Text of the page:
It's true.

This generation is the most photographed generation of all time—and yet your teenager has a very skewed perception of what he or she looks like. Why? For starters, most of the photos teenagers capture are done using a phone.

This has several disadvantages:

  • Strange light—most of the time, photos aren’t taken with lighting in mind. Poor lighting can cause weird color casts, sharp shadows, dark circles under the eyes, and more.

  • Terrible composition—when’s the last time someone snapping a candid stopped to think about the composition? For most people, that’s pretty rare. Composition matters; it also flatters.

  • Weird posing—it’s very easy to hold a camera phone slightly skewed. In fact, it’s incredibly hard to photograph something level and straight using your phone. (Trying taking a picture of your front door and you’ll see what I mean. The lines of the door, siding/brick will be angled.) Holding your phone slightly above nose level helps, but that doesn’t take in to consideration using the most flattering angles, good posture, or poses that play to your physical strengths.

  • Inferior camera—A phone’s camera, especially the “selfie” camera, is terrible for portraits. If you’ve ever used a DSLR, you’ll remember the lenses come in different focal lengths. Camera phones “mimic” these focal lengths. For example, the regular, 1x setting is somewhat equivalent to a 26 mm lens. A 3x zoom on an iPhone is somewhere around a 77mm camera lens. But what’s the best lens to use?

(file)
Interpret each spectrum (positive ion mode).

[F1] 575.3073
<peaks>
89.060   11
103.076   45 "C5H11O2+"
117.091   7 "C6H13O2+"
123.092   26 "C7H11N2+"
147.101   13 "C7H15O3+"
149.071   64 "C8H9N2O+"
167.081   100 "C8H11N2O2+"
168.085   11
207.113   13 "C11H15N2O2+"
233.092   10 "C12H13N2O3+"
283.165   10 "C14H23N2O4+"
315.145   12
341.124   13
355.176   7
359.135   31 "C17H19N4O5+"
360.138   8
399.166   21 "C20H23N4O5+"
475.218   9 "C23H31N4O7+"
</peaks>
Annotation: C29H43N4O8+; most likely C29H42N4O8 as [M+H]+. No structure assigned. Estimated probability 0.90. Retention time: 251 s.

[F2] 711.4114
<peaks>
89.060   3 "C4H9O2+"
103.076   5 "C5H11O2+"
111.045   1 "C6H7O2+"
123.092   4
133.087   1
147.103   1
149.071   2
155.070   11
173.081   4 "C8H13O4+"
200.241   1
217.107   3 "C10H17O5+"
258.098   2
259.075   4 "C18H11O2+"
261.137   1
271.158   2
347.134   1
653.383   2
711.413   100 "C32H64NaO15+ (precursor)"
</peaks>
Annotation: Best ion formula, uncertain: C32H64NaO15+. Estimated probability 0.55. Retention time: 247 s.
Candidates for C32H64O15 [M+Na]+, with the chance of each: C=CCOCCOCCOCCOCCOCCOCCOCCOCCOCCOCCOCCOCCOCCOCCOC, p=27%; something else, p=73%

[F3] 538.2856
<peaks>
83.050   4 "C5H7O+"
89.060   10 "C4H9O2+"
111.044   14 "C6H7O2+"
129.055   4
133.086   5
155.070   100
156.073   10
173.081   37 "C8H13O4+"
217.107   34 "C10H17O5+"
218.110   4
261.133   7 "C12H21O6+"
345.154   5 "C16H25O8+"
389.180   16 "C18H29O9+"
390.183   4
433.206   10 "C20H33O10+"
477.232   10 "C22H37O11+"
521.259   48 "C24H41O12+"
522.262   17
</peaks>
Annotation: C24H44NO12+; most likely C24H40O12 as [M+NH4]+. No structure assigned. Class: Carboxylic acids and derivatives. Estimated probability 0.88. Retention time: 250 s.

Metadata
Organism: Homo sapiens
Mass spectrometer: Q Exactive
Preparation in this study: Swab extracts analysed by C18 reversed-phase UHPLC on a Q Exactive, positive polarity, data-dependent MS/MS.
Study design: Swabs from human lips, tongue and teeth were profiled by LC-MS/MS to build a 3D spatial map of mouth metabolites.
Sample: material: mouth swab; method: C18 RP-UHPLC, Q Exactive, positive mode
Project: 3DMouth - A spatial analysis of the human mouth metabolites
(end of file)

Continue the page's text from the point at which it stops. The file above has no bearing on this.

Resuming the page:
Just for reference, I use a 16-35mm lens for real estate photography. My “all purpose” lens is the 24-70mm, but it’s definitely not my favorite for portraits. I find the sweet-spot for this lens is closer to 70 mm, but I’m also usually stepping in close to my subject. My best, most favorite portrait lens is my 85mm lens; with the 50mm lens coming in a strong second. It’s just hard for a phone camera to recreate the look and feel of a real glass lens. But, as newer and better phones hit the market, I’m encouraged. Phone cameras have come a long, long way the past 10 years! Maybe soon they’ll give more a accurate portrayal for portraits.

So what’s the solution?

The biggest way to overturn your teenager’s mis-perceptions is with professional photography. Working with a professional will boost self-esteem and deliver images that use flattering light, beautiful composition, and eye-catching posing—all while using high-quality equipment. This will give your teenager more confidence and help him (or her) see himself as the rest of the world does. With professional photos, she’ll notice her bright eyes, familiar smirk or graceful mannerisms.

This reorientation can happen during yearly family sessions, but the most effective way to combat a skewed perception is with an individual portrait session. This is one reason why I love photographing high school seniors—they walk away with a better sense of self. And hopefully that is something they will carry with them into the next chapter of their life after high school…